There is a huge investment in resources, time, and tradition from the teacher, the instutions, the society, and--importantly--the students. Students have invested much more time (proportional to their short lives) in learning how to be skillful at the education game. Many don't like teachers changing the rules of the game just when they've become proficient at it.
  • Last spring I asked my students how many of them did not like school. Over half of them rose their hands. When I asked how many of them did not like learning, no hands were raised. I have tried this with faculty and get similar results. Last year’s U.S. Professor of the Year, Chris Sorensen, began his acceptance speech by announcing, “I hate school.” The crowd, made up largely of other outstanding faculty, overwhelmingly agreed. And yet he went on to speak with passionate conviction about his love of learning and the desire to spread that love. And there’s the rub. We love learning. We hate school. What’s worse is that many of us hate school because we love learning.
    • Russell D. Jones
       
      So we (teachers and students) are willing to endure a little (or a lot) of uncomfortableness in order to pursue that love of learning.
  • They tell us, first of all, that despite appearances, our classrooms have been fundamentally changed.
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  • While most of our classrooms were built under the assumption that information is scarce and hard to find, nearly the entire body of human knowledge now flows through and around these rooms in one form or another, ready to be accessed by laptops, cellphones, and iPods. Classrooms built to re-enforce the top-down authoritative knowledge of the teacher are now enveloped by a cloud of ubiquitous digital information where knowledge is made, not found, and authority is continuously negotiated through discussion and participation. In short, they tell us that our walls no longer mark the boundaries of our classrooms.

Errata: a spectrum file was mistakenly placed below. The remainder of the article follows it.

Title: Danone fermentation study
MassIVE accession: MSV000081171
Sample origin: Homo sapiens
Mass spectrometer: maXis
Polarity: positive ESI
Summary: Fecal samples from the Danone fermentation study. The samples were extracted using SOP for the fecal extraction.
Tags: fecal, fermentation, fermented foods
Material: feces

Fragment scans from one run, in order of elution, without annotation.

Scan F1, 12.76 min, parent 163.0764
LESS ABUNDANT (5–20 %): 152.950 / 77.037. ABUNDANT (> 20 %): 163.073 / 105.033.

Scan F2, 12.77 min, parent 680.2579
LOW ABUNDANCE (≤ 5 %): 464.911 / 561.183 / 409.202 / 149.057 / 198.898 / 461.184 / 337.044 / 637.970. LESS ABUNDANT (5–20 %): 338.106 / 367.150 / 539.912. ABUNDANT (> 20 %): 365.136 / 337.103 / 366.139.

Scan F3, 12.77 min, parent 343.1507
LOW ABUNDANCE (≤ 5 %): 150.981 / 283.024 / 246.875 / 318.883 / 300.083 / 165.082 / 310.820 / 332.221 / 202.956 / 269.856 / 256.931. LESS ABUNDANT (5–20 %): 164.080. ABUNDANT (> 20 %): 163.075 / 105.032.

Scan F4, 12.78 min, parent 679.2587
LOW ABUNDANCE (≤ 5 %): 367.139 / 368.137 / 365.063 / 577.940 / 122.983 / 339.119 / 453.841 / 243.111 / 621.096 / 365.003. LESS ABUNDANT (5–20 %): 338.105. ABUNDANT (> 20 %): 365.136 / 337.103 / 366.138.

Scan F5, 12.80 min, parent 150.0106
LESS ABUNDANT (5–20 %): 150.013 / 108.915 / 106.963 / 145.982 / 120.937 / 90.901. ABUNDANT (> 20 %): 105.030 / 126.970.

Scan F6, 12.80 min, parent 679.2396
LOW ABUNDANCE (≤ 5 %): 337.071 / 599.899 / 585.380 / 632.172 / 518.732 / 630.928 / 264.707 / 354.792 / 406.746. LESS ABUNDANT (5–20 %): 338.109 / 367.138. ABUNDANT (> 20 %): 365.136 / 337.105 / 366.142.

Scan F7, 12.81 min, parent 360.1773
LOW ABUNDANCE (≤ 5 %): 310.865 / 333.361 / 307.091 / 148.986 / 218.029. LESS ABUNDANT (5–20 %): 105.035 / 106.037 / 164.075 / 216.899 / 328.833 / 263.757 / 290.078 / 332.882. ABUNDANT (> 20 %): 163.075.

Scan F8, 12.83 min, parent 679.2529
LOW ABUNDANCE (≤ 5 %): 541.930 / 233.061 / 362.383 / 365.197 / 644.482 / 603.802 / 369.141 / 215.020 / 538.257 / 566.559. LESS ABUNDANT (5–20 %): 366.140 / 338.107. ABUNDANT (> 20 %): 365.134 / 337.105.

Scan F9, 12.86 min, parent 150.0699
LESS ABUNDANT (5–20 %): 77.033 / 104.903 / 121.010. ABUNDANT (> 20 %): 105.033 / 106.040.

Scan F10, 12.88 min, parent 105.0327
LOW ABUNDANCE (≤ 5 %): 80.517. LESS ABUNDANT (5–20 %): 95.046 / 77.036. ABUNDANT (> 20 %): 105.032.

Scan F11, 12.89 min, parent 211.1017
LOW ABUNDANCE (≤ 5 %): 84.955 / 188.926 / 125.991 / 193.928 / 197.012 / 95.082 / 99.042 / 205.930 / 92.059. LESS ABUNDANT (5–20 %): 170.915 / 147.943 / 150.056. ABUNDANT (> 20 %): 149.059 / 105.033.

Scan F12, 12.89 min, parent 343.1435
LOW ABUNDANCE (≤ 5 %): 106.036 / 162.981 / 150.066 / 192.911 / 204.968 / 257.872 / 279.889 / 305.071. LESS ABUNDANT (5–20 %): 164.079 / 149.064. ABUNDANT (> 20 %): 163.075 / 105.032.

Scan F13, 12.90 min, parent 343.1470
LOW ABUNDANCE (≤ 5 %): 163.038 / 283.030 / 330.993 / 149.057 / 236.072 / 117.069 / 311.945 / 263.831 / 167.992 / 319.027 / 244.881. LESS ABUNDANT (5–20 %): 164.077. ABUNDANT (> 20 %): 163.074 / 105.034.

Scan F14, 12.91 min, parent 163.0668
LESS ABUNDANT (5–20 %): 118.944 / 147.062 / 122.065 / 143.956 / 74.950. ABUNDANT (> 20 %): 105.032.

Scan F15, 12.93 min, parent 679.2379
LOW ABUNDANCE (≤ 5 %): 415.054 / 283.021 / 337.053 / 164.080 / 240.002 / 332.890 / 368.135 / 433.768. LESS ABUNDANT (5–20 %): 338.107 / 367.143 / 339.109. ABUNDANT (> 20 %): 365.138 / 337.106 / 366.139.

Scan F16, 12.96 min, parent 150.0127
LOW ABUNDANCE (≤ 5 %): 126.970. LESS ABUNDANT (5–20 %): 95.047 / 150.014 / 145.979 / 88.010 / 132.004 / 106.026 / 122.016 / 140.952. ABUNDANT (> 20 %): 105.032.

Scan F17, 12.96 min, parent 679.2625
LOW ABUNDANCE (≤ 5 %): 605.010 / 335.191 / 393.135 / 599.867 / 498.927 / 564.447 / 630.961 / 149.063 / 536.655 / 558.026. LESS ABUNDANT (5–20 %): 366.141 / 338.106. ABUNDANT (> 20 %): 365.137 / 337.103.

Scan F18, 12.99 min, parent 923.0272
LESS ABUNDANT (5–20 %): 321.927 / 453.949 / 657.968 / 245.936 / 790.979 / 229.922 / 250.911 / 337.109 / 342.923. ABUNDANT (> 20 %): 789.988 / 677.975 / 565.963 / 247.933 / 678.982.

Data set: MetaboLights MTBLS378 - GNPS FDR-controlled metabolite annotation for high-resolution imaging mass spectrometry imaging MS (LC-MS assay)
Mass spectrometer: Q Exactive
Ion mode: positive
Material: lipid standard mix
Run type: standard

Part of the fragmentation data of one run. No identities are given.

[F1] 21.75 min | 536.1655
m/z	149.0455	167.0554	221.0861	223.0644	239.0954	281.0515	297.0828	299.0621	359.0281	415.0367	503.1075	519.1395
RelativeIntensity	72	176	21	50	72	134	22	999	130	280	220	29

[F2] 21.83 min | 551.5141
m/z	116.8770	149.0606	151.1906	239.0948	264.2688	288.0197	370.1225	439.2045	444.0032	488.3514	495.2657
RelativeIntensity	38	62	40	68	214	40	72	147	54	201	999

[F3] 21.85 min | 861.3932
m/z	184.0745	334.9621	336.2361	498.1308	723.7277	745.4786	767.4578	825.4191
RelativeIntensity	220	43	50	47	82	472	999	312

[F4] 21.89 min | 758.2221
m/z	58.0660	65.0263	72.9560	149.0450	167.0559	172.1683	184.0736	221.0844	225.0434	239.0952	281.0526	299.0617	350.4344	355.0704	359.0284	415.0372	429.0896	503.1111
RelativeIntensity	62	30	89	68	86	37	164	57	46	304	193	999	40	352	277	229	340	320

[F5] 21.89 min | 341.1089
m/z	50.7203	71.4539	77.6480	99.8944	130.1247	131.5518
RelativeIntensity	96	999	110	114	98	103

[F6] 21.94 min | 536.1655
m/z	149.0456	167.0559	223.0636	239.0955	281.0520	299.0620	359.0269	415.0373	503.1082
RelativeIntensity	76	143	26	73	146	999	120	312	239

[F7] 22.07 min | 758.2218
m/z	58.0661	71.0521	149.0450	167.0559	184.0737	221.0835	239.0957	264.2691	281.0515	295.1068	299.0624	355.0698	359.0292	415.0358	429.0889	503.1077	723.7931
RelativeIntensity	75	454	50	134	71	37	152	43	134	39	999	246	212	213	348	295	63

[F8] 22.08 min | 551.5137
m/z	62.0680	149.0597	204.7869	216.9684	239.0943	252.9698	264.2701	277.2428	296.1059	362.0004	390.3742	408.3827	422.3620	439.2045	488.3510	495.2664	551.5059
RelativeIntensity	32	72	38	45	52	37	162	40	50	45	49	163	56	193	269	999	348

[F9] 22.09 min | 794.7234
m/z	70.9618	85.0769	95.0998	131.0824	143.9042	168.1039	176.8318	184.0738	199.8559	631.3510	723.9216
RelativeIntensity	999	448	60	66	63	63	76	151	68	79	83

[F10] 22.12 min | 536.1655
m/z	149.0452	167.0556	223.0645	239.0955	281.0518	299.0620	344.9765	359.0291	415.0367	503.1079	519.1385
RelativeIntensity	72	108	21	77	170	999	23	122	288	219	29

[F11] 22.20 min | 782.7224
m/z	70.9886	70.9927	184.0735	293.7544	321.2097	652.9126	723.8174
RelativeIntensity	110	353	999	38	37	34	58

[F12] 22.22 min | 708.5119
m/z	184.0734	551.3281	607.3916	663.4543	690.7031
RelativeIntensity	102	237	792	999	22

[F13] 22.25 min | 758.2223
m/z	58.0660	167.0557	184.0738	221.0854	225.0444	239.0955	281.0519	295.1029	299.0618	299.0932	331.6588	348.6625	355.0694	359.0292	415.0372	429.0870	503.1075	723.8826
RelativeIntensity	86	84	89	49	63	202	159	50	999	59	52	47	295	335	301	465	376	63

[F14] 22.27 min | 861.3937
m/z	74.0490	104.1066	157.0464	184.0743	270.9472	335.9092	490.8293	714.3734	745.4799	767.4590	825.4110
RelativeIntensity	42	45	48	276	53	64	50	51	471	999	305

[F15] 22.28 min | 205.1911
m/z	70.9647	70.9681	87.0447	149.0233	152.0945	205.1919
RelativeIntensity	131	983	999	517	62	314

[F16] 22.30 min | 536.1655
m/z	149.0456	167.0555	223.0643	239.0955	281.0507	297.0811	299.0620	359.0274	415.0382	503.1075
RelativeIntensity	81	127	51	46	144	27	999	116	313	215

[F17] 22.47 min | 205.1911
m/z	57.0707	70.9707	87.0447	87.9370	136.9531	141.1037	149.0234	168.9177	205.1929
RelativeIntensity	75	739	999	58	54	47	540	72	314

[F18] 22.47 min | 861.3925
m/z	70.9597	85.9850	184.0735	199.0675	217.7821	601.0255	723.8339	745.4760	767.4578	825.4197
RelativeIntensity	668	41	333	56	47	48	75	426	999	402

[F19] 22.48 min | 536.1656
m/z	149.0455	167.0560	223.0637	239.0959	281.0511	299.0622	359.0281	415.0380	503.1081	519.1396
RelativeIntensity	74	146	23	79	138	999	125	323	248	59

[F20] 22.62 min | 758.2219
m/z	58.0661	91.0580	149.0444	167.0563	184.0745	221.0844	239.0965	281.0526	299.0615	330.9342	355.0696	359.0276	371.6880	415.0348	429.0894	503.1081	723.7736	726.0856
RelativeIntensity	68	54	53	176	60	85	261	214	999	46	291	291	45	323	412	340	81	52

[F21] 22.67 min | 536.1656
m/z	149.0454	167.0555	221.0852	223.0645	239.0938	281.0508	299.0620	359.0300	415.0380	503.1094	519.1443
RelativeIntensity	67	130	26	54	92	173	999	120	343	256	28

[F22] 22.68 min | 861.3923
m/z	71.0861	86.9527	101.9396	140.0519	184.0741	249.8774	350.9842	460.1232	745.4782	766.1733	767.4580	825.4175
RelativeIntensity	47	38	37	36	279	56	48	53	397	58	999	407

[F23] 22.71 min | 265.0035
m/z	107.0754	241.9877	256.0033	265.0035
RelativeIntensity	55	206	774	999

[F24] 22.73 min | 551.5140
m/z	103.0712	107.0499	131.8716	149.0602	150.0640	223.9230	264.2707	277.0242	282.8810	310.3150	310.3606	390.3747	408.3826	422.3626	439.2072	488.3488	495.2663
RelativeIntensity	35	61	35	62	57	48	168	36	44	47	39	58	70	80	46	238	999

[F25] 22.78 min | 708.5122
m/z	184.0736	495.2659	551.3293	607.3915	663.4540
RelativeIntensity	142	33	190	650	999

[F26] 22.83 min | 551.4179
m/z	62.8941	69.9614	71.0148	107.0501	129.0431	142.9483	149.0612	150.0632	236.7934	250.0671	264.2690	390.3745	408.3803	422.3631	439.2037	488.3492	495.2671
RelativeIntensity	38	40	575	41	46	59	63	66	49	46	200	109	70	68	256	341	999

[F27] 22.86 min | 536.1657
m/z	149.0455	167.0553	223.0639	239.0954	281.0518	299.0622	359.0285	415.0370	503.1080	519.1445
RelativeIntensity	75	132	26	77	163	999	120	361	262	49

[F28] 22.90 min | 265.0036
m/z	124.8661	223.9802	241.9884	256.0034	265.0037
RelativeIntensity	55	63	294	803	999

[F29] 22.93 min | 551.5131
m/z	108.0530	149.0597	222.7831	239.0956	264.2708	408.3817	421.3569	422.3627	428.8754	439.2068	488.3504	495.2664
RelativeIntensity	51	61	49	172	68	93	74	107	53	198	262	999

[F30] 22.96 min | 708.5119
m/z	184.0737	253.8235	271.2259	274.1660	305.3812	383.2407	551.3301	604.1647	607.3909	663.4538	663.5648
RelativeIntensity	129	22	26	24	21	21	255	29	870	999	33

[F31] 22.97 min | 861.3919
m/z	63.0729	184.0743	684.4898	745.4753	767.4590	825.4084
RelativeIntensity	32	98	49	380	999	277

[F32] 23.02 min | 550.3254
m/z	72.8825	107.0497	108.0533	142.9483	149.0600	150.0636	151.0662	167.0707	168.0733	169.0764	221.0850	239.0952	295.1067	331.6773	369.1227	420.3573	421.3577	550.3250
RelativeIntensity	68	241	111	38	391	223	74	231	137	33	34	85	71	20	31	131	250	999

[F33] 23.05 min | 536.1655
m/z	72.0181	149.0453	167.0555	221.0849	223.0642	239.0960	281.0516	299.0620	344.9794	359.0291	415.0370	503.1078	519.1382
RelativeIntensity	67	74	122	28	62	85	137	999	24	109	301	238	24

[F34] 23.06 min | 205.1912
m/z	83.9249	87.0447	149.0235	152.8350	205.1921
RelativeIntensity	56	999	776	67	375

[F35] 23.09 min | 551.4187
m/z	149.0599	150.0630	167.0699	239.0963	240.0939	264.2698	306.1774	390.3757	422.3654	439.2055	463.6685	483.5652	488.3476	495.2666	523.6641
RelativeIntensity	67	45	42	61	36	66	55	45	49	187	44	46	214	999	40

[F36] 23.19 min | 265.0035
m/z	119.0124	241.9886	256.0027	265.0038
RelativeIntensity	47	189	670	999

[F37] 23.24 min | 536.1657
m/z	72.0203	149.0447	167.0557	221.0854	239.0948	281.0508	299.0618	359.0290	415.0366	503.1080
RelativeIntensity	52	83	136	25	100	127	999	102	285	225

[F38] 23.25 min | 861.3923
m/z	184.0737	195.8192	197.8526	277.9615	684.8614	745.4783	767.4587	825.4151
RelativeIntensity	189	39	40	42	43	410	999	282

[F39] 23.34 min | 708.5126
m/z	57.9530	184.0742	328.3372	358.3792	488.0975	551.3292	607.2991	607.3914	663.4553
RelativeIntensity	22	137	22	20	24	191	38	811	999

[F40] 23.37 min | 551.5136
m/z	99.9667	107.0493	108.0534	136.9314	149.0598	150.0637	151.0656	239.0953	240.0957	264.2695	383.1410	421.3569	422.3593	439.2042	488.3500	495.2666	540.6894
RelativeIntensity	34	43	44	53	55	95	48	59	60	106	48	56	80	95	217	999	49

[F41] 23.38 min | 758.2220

• And that’s what has been wrong all along. Some time ago we started taking our walls too seriously – not just the walls of our classrooms, but also the metaphorical walls that we have constructed around our “subjects,” “disciplines,” and “courses.” McLuhan’s statement about the bewildered child confronting “the education establishment where information is scarce but ordered and structured by fragmented, classified patterns, subjects, and schedules” still holds true in most classrooms today. The walls have become so prominent that they are even reflected in our language, so that today there is something called “the real world” which is foreign and set apart from our schools. When somebody asks a question that seems irrelevant to this real world, we say that it is “merely academic.”
  • We can use them in ways that empower and engage students in real world problems and activities, leveraging the enormous potentials of the digital media environment that now surrounds us. In the process, we allow students to develop much-needed skills in navigating and harnessing this new media environment, including the wisdom to know when to turn it off. When students are engaged in projects that are meaningful and important to them, and that make them feel meaningful and important, they will enthusiastically turn off their cellphones and laptops to grapple with the most difficult texts and take on the most rigorous tasks.
  • At the root of your question is a much more interesting observation that many of the styles of self-directed learning now enabled through technology are in conflict with the traditional teacher-student relationship. I don’t think the answer is to annihilate that relationship, but to rethink it.
  • Personally, I increasingly position myself as the manager of a learning environment in which I also take part in the learning. This can only happen by addressing real and relevant problems and questions for which I do not know the answers. That’s the fun of it. We become collaborators, with me exploring the world right along with my students.